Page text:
Butterflies prefer a site that is sunny for at least 5-6 hours a day and protected from the wind. A good water supply should also be available. Another consideration is to have your soil tested to determine its chemical makeup and texture. This is important so you will know which plants to choose that will thrive in your soil. Keeping your garden as natural as possible will also attract more butterflies and a wider variety of species.

Nectar preferences and planting tips

After your site has been prepared, you are finally ready to select your plants. Selecting the right plants is a major key to successful butterfly gardening.

First, choose nectar plants that are sun-loving.  Butterflies prefer pink, purple, or white flowers and single flowers rather than double flowers. Listed here are some of the many nectar-producing, cultivated flowers most butterfly species prefer:
Asters, blackeye susans, Coreopsis, daylilies, hibiscus, lavender, goldenrod, orange-eye butterfly bush, purple coneflower, rosemary, verbena, coral bells, cosmos, daisies, impatiens, petunias, phlox, and zinnias.

Arrange plants with the shorter plants in the front and taller plants in the back of your flower bed. Larval food plants should be placed in less obvious areas, perhaps even hidden. For optimal butterfly attraction, plant in groups of one color rather than single plants of differing colors. Butterflies will often cover an entire group of plants of the same color while feeding, offering you a spectacular show of their own living colors. So keep your camera ready!

Consider planting so that you will have continuous blooms throughout spring, summer and fall. Doing this will ensure that your butterfly families will have the nectar they need on a continual basis from your garden.

Other attractants

Butterflies, like all insects, are cold-blooded and can’t regulate their internal body temperature, so they will want a place to bask in the sun. You can provide a simple basking area by placing a few large rocks in a sunny spot in your garden. They also love puddles, so make sure you allow for a few “puddling” areas. Other supplemental nectar can be provided through small pieces of fruit, such as citrus, apples, or bananas placed in a small container in your garden spot. You may also wish to purchase or make a hibernation box for your butterflies to overwinter in. These have become a very popular item in garden stores recently.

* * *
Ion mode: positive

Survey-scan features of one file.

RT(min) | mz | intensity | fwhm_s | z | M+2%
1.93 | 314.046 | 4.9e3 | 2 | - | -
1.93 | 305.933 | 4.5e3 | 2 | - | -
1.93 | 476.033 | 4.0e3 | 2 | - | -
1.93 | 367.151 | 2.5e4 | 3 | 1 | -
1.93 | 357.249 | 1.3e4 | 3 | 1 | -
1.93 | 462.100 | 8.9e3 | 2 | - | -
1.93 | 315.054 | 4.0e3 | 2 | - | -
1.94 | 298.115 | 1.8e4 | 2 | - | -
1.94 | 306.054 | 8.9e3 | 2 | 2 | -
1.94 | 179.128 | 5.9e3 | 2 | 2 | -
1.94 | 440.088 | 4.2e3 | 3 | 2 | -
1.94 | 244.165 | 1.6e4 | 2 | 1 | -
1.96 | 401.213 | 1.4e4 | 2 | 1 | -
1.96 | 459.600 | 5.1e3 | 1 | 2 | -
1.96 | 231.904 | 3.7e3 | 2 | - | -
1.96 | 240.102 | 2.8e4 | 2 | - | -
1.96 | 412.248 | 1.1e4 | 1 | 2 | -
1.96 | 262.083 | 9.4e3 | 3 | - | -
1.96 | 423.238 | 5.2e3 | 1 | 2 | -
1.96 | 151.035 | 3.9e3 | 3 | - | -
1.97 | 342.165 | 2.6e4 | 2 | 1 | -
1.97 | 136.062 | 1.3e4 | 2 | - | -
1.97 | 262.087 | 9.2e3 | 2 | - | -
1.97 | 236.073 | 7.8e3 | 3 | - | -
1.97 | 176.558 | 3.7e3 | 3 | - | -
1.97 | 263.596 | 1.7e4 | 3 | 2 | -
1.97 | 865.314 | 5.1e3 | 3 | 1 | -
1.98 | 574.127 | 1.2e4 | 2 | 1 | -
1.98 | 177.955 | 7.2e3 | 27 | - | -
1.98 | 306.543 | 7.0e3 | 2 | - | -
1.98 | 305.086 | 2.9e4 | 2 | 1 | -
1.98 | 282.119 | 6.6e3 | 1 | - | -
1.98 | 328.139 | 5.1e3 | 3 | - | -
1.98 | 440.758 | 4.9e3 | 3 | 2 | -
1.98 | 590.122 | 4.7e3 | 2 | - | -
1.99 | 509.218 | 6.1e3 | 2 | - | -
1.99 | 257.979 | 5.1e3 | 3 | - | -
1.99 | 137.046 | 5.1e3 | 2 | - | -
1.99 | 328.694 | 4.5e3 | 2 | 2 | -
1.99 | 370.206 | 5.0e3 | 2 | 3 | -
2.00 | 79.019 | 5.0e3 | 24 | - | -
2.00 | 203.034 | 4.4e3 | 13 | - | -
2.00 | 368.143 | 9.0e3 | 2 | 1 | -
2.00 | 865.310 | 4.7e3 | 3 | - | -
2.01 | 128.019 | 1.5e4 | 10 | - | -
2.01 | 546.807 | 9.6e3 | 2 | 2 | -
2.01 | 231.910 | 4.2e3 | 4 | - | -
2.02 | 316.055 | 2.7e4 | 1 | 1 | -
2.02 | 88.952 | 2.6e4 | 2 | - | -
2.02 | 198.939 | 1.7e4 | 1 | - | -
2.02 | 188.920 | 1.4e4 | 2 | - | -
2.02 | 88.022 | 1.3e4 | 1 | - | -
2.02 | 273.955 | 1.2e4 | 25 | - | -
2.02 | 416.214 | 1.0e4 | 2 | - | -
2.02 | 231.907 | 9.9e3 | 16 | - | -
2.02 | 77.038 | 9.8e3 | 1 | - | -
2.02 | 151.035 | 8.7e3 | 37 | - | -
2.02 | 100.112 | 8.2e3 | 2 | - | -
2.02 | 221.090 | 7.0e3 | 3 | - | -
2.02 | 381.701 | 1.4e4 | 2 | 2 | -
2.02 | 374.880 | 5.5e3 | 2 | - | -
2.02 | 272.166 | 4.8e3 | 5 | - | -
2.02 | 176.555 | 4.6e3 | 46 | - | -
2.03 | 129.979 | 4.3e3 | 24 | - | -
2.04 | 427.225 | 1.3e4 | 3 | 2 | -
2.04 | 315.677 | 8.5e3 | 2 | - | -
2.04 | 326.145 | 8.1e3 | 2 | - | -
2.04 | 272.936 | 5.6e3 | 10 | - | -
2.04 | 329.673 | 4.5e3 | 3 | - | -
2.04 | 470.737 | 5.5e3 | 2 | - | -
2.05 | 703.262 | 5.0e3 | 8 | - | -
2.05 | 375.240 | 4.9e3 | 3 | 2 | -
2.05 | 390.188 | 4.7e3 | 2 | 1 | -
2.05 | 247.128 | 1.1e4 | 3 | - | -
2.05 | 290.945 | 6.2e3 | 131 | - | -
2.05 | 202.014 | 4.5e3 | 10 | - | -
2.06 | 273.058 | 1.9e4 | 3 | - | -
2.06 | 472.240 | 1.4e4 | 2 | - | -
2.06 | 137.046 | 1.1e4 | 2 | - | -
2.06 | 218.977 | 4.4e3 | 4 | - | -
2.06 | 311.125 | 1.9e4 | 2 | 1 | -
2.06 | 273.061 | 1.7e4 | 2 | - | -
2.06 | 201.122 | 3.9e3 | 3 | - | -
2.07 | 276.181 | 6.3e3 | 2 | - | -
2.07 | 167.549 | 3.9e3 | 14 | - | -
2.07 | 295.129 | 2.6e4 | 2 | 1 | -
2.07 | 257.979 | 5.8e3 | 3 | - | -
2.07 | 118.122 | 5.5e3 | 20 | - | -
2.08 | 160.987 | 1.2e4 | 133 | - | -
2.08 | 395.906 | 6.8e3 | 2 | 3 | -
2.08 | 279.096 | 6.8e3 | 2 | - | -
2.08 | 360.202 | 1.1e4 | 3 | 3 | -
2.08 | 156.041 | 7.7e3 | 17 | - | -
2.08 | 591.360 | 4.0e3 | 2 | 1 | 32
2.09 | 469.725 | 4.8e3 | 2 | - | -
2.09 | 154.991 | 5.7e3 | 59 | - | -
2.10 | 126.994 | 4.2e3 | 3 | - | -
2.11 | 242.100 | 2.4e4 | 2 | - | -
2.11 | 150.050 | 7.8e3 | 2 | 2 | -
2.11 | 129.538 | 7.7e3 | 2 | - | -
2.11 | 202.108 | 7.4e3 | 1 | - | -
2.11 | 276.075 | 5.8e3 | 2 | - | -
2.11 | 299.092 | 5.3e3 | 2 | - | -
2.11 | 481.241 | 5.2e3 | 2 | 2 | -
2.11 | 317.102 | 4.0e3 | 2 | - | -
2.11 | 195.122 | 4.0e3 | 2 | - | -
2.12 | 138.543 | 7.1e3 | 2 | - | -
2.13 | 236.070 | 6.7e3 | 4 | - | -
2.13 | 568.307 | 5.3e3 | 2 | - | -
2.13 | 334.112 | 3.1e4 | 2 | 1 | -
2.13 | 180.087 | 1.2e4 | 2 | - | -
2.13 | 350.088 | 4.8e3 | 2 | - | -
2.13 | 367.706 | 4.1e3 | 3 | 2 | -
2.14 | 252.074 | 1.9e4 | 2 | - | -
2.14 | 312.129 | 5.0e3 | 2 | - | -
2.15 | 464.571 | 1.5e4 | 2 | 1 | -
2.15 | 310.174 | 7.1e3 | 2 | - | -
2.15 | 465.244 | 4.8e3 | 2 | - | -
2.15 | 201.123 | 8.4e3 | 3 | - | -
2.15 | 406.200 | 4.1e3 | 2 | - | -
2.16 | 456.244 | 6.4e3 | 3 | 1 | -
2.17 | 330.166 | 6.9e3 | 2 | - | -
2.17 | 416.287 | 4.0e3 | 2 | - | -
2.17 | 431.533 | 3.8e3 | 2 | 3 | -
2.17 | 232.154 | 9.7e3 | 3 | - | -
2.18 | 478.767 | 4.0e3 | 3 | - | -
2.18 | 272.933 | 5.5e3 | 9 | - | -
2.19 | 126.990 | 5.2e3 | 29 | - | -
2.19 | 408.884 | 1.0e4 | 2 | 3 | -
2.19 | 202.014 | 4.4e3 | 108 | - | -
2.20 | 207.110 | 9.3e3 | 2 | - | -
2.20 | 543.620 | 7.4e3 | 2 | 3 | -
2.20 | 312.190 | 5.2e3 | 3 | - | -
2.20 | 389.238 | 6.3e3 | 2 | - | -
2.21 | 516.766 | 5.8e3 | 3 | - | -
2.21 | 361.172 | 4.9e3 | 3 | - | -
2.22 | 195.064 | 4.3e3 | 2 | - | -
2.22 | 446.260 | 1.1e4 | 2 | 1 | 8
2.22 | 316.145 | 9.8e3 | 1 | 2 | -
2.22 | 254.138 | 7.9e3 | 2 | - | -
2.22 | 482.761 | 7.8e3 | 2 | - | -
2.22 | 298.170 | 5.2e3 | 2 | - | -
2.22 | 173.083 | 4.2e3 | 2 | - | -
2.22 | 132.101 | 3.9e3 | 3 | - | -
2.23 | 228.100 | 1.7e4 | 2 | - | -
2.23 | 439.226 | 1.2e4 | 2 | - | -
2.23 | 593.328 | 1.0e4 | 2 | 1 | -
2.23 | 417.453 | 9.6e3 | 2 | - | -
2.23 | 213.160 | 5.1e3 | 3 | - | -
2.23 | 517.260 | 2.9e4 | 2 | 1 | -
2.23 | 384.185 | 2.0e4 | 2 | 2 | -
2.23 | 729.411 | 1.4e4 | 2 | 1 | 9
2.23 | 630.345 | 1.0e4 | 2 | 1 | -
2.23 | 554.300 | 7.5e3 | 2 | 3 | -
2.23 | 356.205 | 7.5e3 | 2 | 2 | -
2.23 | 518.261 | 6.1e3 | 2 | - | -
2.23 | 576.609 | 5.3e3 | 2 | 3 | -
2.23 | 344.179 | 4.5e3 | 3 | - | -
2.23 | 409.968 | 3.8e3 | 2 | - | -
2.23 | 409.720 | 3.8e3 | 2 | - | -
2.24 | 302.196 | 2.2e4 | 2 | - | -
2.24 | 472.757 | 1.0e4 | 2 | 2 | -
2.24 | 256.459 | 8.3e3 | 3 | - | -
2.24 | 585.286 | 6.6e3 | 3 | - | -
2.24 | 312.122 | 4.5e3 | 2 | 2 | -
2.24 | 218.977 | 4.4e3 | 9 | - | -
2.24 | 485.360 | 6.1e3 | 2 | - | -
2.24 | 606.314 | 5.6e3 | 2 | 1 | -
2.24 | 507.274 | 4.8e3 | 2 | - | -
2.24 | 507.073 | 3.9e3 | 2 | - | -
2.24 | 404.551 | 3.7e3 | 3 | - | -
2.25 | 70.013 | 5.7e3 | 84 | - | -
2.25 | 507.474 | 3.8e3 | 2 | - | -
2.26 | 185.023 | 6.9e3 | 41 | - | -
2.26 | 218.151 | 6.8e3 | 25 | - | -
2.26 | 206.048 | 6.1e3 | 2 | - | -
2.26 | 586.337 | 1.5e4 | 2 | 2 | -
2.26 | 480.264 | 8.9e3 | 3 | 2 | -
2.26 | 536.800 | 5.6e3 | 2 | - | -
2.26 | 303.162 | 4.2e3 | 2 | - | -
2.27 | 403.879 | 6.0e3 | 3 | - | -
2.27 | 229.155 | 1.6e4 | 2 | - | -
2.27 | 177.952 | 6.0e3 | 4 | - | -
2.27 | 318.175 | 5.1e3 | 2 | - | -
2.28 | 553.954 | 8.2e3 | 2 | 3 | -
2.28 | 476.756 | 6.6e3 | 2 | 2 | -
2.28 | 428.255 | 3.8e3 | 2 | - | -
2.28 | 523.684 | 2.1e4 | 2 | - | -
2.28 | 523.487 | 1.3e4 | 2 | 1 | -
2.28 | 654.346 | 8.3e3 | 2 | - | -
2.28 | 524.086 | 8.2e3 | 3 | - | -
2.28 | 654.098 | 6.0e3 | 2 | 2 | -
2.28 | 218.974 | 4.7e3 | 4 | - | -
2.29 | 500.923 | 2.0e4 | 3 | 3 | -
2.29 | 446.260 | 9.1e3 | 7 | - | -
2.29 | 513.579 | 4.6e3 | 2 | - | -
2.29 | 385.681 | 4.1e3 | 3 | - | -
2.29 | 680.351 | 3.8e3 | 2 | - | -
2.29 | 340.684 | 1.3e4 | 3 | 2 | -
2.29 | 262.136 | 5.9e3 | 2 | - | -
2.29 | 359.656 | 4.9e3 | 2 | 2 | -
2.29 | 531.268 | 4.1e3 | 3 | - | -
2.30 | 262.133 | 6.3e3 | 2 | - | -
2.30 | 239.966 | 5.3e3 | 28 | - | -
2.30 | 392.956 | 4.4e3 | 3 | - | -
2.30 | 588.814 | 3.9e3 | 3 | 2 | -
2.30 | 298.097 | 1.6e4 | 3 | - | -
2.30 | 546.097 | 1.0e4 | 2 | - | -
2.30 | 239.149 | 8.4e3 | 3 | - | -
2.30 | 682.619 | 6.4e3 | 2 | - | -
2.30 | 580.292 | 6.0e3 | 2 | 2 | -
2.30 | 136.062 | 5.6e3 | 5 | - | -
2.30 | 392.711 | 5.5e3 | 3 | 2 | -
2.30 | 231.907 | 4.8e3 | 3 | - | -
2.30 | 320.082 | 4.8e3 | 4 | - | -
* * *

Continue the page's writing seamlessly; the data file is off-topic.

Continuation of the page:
A final critical tip

Avoid the use of broad spectrum pesticides! The use of these pesticides kills the caterpillar larva, resulting in less or no butterflies frequenting your garden in the future. Alternate control methods such as Soap-Shield can be used. If you are troubled with pest insects on certain plants, you can always spot treat those plants individually. The upside of not using chemical pesticides is the subsequent increase of natural garden enemies such as spiders, lacewings or ground beetles that will help control other unwanted pests.

Enjoy your garden!

Your butterfly garden should primarily be created with your personal enjoyment in mind. However, there are also many other worthy reasons for butterfly gardening that will be addressed in future articles. This article barely covers the tip of the iceberg when it comes to butterfly gardening. If you are a gardener who wants to increase the visits of free-spirited, magical “flying flowers” to your garden, then butterfly gardening is for you!

As a first proponent of butterfly gardening, Jo Brewer wrote, “A garden is as static as a painting until butterflies bring it to life.”

About this Author